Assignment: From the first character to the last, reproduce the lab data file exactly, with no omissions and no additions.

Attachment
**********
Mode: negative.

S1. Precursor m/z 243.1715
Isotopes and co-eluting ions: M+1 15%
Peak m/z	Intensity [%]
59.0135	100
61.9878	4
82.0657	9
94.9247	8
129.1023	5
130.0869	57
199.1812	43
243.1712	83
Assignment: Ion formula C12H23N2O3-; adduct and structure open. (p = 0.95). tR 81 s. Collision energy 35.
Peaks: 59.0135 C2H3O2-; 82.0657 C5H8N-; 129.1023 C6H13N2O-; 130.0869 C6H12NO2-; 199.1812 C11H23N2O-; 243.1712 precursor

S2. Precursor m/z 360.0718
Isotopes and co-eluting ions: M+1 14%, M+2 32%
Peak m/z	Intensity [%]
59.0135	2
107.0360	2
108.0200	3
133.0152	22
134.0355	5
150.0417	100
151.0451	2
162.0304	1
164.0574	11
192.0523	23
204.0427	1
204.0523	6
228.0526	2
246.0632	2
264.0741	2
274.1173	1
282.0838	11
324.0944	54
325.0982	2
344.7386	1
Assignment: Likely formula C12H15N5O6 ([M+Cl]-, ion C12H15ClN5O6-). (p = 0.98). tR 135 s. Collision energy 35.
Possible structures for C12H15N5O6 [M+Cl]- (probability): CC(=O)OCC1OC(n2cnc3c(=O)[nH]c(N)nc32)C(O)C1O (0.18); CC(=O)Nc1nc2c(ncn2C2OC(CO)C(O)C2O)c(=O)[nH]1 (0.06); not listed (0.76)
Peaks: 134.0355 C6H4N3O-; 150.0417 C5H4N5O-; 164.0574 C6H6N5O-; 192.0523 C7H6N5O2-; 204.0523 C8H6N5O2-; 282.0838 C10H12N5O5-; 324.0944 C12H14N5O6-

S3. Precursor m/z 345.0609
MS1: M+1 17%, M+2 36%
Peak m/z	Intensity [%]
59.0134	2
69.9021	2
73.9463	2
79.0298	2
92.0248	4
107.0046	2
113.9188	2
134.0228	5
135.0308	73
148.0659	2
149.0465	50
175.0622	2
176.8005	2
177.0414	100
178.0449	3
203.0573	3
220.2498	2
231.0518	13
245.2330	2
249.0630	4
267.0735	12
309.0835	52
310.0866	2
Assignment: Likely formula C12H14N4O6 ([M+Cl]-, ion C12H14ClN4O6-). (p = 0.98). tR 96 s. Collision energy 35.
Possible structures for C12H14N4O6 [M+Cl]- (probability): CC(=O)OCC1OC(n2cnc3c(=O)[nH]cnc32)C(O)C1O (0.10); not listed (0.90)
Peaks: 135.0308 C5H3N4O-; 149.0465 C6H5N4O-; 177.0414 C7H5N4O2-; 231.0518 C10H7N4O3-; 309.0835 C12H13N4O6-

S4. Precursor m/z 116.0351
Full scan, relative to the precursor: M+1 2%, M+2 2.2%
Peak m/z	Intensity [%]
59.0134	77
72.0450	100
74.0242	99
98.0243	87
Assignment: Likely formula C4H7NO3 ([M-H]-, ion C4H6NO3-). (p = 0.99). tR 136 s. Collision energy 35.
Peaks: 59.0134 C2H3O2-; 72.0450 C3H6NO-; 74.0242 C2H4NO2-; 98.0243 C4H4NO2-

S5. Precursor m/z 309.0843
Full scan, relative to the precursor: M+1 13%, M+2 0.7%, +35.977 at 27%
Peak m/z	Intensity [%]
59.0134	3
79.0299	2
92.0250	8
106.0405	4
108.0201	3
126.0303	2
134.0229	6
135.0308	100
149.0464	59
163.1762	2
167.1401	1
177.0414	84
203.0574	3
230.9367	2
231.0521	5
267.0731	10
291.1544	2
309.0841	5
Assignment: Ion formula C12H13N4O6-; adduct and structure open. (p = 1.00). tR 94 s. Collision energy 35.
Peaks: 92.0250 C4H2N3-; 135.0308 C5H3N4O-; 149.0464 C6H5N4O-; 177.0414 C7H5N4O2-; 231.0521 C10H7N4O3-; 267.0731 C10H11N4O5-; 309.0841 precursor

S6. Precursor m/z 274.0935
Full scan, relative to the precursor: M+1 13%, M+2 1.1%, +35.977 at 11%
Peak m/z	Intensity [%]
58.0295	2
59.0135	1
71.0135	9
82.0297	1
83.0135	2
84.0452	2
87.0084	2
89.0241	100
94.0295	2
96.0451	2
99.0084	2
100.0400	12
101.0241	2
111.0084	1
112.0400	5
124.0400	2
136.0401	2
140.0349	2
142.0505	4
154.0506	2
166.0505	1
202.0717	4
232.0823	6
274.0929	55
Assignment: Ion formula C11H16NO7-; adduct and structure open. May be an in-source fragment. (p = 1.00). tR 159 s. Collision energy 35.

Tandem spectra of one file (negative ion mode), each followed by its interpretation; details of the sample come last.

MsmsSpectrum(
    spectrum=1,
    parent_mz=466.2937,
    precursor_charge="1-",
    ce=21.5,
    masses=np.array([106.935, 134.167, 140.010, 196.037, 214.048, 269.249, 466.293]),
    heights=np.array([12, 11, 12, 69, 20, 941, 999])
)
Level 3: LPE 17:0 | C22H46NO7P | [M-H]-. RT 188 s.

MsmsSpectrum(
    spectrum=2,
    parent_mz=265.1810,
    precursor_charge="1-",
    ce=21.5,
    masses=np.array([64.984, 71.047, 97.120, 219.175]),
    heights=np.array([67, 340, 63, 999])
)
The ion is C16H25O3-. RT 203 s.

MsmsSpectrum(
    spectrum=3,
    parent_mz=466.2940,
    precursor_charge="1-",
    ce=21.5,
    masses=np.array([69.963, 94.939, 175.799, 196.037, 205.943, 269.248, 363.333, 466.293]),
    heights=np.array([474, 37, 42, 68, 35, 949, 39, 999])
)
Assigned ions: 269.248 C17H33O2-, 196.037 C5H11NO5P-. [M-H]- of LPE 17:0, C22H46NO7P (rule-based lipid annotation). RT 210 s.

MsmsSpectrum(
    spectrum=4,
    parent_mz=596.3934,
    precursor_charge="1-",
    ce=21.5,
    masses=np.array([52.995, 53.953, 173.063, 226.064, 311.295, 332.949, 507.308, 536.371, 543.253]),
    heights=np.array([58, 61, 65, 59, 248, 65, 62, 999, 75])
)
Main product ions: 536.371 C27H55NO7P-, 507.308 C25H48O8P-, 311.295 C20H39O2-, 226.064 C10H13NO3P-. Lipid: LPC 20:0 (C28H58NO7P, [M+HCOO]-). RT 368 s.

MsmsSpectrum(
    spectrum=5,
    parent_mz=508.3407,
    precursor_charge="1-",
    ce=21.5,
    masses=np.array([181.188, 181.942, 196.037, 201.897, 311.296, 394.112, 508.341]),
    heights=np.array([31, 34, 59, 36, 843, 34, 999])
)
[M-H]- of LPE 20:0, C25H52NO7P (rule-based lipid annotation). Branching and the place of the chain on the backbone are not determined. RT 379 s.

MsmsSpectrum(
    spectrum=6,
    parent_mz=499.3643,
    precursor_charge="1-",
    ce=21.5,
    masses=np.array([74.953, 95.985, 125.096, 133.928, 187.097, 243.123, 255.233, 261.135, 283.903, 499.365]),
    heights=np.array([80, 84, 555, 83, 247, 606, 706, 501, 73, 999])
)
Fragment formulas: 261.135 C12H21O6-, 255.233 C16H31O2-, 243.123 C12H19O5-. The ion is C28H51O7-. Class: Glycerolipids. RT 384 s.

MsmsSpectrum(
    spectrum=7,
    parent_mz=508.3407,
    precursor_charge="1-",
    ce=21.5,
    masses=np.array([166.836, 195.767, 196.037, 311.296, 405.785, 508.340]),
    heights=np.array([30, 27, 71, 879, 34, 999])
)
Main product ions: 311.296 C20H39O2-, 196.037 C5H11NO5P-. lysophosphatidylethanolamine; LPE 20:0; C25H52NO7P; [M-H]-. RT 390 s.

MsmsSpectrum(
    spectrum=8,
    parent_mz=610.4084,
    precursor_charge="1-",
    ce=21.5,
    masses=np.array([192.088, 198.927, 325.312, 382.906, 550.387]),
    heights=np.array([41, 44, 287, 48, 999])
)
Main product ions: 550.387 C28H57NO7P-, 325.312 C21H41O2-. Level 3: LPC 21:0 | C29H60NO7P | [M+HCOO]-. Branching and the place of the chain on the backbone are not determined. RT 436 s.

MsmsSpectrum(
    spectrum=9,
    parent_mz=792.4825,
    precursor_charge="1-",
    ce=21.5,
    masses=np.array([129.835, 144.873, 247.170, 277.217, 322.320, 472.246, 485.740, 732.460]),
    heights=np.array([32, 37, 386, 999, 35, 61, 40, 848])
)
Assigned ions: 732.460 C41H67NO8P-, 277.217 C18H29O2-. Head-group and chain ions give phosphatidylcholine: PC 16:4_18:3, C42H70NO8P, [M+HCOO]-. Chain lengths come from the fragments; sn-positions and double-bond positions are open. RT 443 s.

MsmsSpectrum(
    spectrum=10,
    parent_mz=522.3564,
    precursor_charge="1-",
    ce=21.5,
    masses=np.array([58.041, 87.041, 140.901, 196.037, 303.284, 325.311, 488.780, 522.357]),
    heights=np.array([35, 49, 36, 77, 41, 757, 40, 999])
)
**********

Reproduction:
Mode: negative.

S1. Precursor m/z 243.1715
Isotopes and co-eluting ions: M+1 15%
Peak m/z	Intensity [%]
59.0135	100
61.9878	4
82.0657	9
94.9247	8
129.1023	5
130.0869	57
199.1812	43
243.1712	83
Assignment: Ion formula C12H23N2O3-; adduct and structure open. (p = 0.95). tR 81 s. Collision energy 35.
Peaks: 59.0135 C2H3O2-; 82.0657 C5H8N-; 129.1023 C6H13N2O-; 130.0869 C6H12NO2-; 199.1812 C11H23N2O-; 243.1712 precursor

S2. Precursor m/z 360.0718
Isotopes and co-eluting ions: M+1 14%, M+2 32%
Peak m/z	Intensity [%]
59.0135	2
107.0360	2
108.0200	3
133.0152	22
134.0355	5
150.0417	100
151.0451	2
162.0304	1
164.0574	11
192.0523	23
204.0427	1
204.0523	6
228.0526	2
246.0632	2
264.0741	2
274.1173	1
282.0838	11
324.0944	54
325.0982	2
344.7386	1
Assignment: Likely formula C12H15N5O6 ([M+Cl]-, ion C12H15ClN5O6-). (p = 0.98). tR 135 s. Collision energy 35.
Possible structures for C12H15N5O6 [M+Cl]- (probability): CC(=O)OCC1OC(n2cnc3c(=O)[nH]c(N)nc32)C(O)C1O (0.18); CC(=O)Nc1nc2c(ncn2C2OC(CO)C(O)C2O)c(=O)[nH]1 (0.06); not listed (0.76)
Peaks: 134.0355 C6H4N3O-; 150.0417 C5H4N5O-; 164.0574 C6H6N5O-; 192.0523 C7H6N5O2-; 204.0523 C8H6N5O2-; 282.0838 C10H12N5O5-; 324.0944 C12H14N5O6-

S3. Precursor m/z 345.0609
MS1: M+1 17%, M+2 36%
Peak m/z	Intensity [%]
59.0134	2
69.9021	2
73.9463	2
79.0298	2
92.0248	4
107.0046	2
113.9188	2
134.0228	5
135.0308	73
148.0659	2
149.0465	50
175.0622	2
176.8005	2
177.0414	100
178.0449	3
203.0573	3
220.2498	2
231.0518	13
245.2330	2
249.0630	4
267.0735	12
309.0835	52
310.0866	2
Assignment: Likely formula C12H14N4O6 ([M+Cl]-, ion C12H14ClN4O6-). (p = 0.98). tR 96 s. Collision energy 35.
Possible structures for C12H14N4O6 [M+Cl]- (probability): CC(=O)OCC1OC(n2cnc3c(=O)[nH]cnc32)C(O)C1O (0.10); not listed (0.90)
Peaks: 135.0308 C5H3N4O-; 149.0465 C6H5N4O-; 177.0414 C7H5N4O2-; 231.0518 C10H7N4O3-; 309.0835 C12H13N4O6-

S4. Precursor m/z 116.0351
Full scan, relative to the precursor: M+1 2%, M+2 2.2%
Peak m/z	Intensity [%]
59.0134	77
72.0450	100
74.0242	99
98.0243	87
Assignment: Likely formula C4H7NO3 ([M-H]-, ion C4H6NO3-). (p = 0.99). tR 136 s. Collision energy 35.
Peaks: 59.0134 C2H3O2-; 72.0450 C3H6NO-; 74.0242 C2H4NO2-; 98.0243 C4H4NO2-

S5. Precursor m/z 309.0843
Full scan, relative to the precursor: M+1 13%, M+2 0.7%, +35.977 at 27%
Peak m/z	Intensity [%]
59.0134	3
79.0299	2
92.0250	8
106.0405	4
108.0201	3
126.0303	2
134.0229	6
135.0308	100
149.0464	59
163.1762	2
167.1401	1
177.0414	84
203.0574	3
230.9367	2
231.0521	5
267.0731	10
291.1544	2
309.0841	5
Assignment: Ion formula C12H13N4O6-; adduct and structure open. (p = 1.00). tR 94 s. Collision energy 35.
Peaks: 92.0250 C4H2N3-; 135.0308 C5H3N4O-; 149.0464 C6H5N4O-; 177.0414 C7H5N4O2-; 231.0521 C10H7N4O3-; 267.0731 C10H11N4O5-; 309.0841 precursor

S6. Precursor m/z 274.0935
Full scan, relative to the precursor: M+1 13%, M+2 1.1%, +35.977 at 11%
Peak m/z	Intensity [%]
58.0295	2
59.0135	1
71.0135	9
82.0297	1
83.0135	2
84.0452	2
87.0084	2
89.0241	100
94.0295	2
96.0451	2
99.0084	2
100.0400	12
101.0241	2
111.0084	1
112.0400	5
124.0400	2
136.0401	2
140.0349	2
142.0505	4
154.0506	2
166.0505	1
202.0717	4
232.0823	6
274.0929	55
Assignment: Ion formula C11H16NO7-; adduct and structure open. May be an in-source fragment. (p = 1.00). tR 159 s. Collision energy 35.

Tandem spectra of one file (negative ion mode), each followed by its interpretation; details of the sample come last.

MsmsSpectrum(
    spectrum=1,
    parent_mz=466.2937,
    precursor_charge="1-",
    ce=21.5,
    masses=np.array([106.935, 134.167, 140.010, 196.037, 214.048, 269.249, 466.293]),
    heights=np.array([12, 11, 12, 69, 20, 941, 999])
)
Level 3: LPE 17:0 | C22H46NO7P | [M-H]-. RT 188 s.

MsmsSpectrum(
    spectrum=2,
    parent_mz=265.1810,
    precursor_charge="1-",
    ce=21.5,
    masses=np.array([64.984, 71.047, 97.120, 219.175]),
    heights=np.array([67, 340, 63, 999])
)
The ion is C16H25O3-. RT 203 s.

MsmsSpectrum(
    spectrum=3,
    parent_mz=466.2940,
    precursor_charge="1-",
    ce=21.5,
    masses=np.array([69.963, 94.939, 175.799, 196.037, 205.943, 269.248, 363.333, 466.293]),
    heights=np.array([474, 37, 42, 68, 35, 949, 39, 999])
)
Assigned ions: 269.248 C17H33O2-, 196.037 C5H11NO5P-. [M-H]- of LPE 17:0, C22H46NO7P (rule-based lipid annotation). RT 210 s.

MsmsSpectrum(
    spectrum=4,
    parent_mz=596.3934,
    precursor_charge="1-",
    ce=21.5,
    masses=np.array([52.995, 53.953, 173.063, 226.064, 311.295, 332.949, 507.308, 536.371, 543.253]),
    heights=np.array([58, 61, 65, 59, 248, 65, 62, 999, 75])
)
Main product ions: 536.371 C27H55NO7P-, 507.308 C25H48O8P-, 311.295 C20H39O2-, 226.064 C10H13NO3P-. Lipid: LPC 20:0 (C28H58NO7P, [M+HCOO]-). RT 368 s.

MsmsSpectrum(
    spectrum=5,
    parent_mz=508.3407,
    precursor_charge="1-",
    ce=21.5,
    masses=np.array([181.188, 181.942, 196.037, 201.897, 311.296, 394.112, 508.341]),
    heights=np.array([31, 34, 59, 36, 843, 34, 999])
)
[M-H]- of LPE 20:0, C25H52NO7P (rule-based lipid annotation). Branching and the place of the chain on the backbone are not determined. RT 379 s.

MsmsSpectrum(
    spectrum=6,
    parent_mz=499.3643,
    precursor_charge="1-",
    ce=21.5,
    masses=np.array([74.953, 95.985, 125.096, 133.928, 187.097, 243.123, 255.233, 261.135, 283.903, 499.365]),
    heights=np.array([80, 84, 555, 83, 247, 606, 706, 501, 73, 999])
)
Fragment formulas: 261.135 C12H21O6-, 255.233 C16H31O2-, 243.123 C12H19O5-. The ion is C28H51O7-. Class: Glycerolipids. RT 384 s.

MsmsSpectrum(
    spectrum=7,
    parent_mz=508.3407,
    precursor_charge="1-",
    ce=21.5,
    masses=np.array([166.836, 195.767, 196.037, 311.296, 405.785, 508.340]),
    heights=np.array([30, 27, 71, 879, 34, 999])
)
Main product ions: 311.296 C20H39O2-, 196.037 C5H11NO5P-. lysophosphatidylethanolamine; LPE 20:0; C25H52NO7P; [M-H]-. RT 390 s.

MsmsSpectrum(
    spectrum=8,
    parent_mz=610.4084,
    precursor_charge="1-",
    ce=21.5,
    masses=np.array([192.088, 198.927, 325.312, 382.906, 550.387]),
    heights=np.array([41, 44, 287, 48, 999])
)
Main product ions: 550.387 C28H57NO7P-, 325.312 C21H41O2-. Level 3: LPC 21:0 | C29H60NO7P | [M+HCOO]-. Branching and the place of the chain on the backbone are not determined. RT 436 s.

MsmsSpectrum(
    spectrum=9,
    parent_mz=792.4825,
    precursor_charge="1-",
    ce=21.5,
    masses=np.array([129.835, 144.873, 247.170, 277.217, 322.320, 472.246, 485.740, 732.460]),
    heights=np.array([32, 37, 386, 999, 35, 61, 40, 848])
)
Assigned ions: 732.460 C41H67NO8P-, 277.217 C18H29O2-. Head-group and chain ions give phosphatidylcholine: PC 16:4_18:3, C42H70NO8P, [M+HCOO]-. Chain lengths come from the fragments; sn-positions and double-bond positions are open. RT 443 s.

MsmsSpectrum(
    spectrum=10,
    parent_mz=522.3564,
    precursor_charge="1-",
    ce=21.5,
    masses=np.array([58.041, 87.041, 140.901, 196.037, 303.284, 325.311, 488.780, 522.357]),
    heights=np.array([35, 49, 36, 77, 41, 757, 40, 999])
)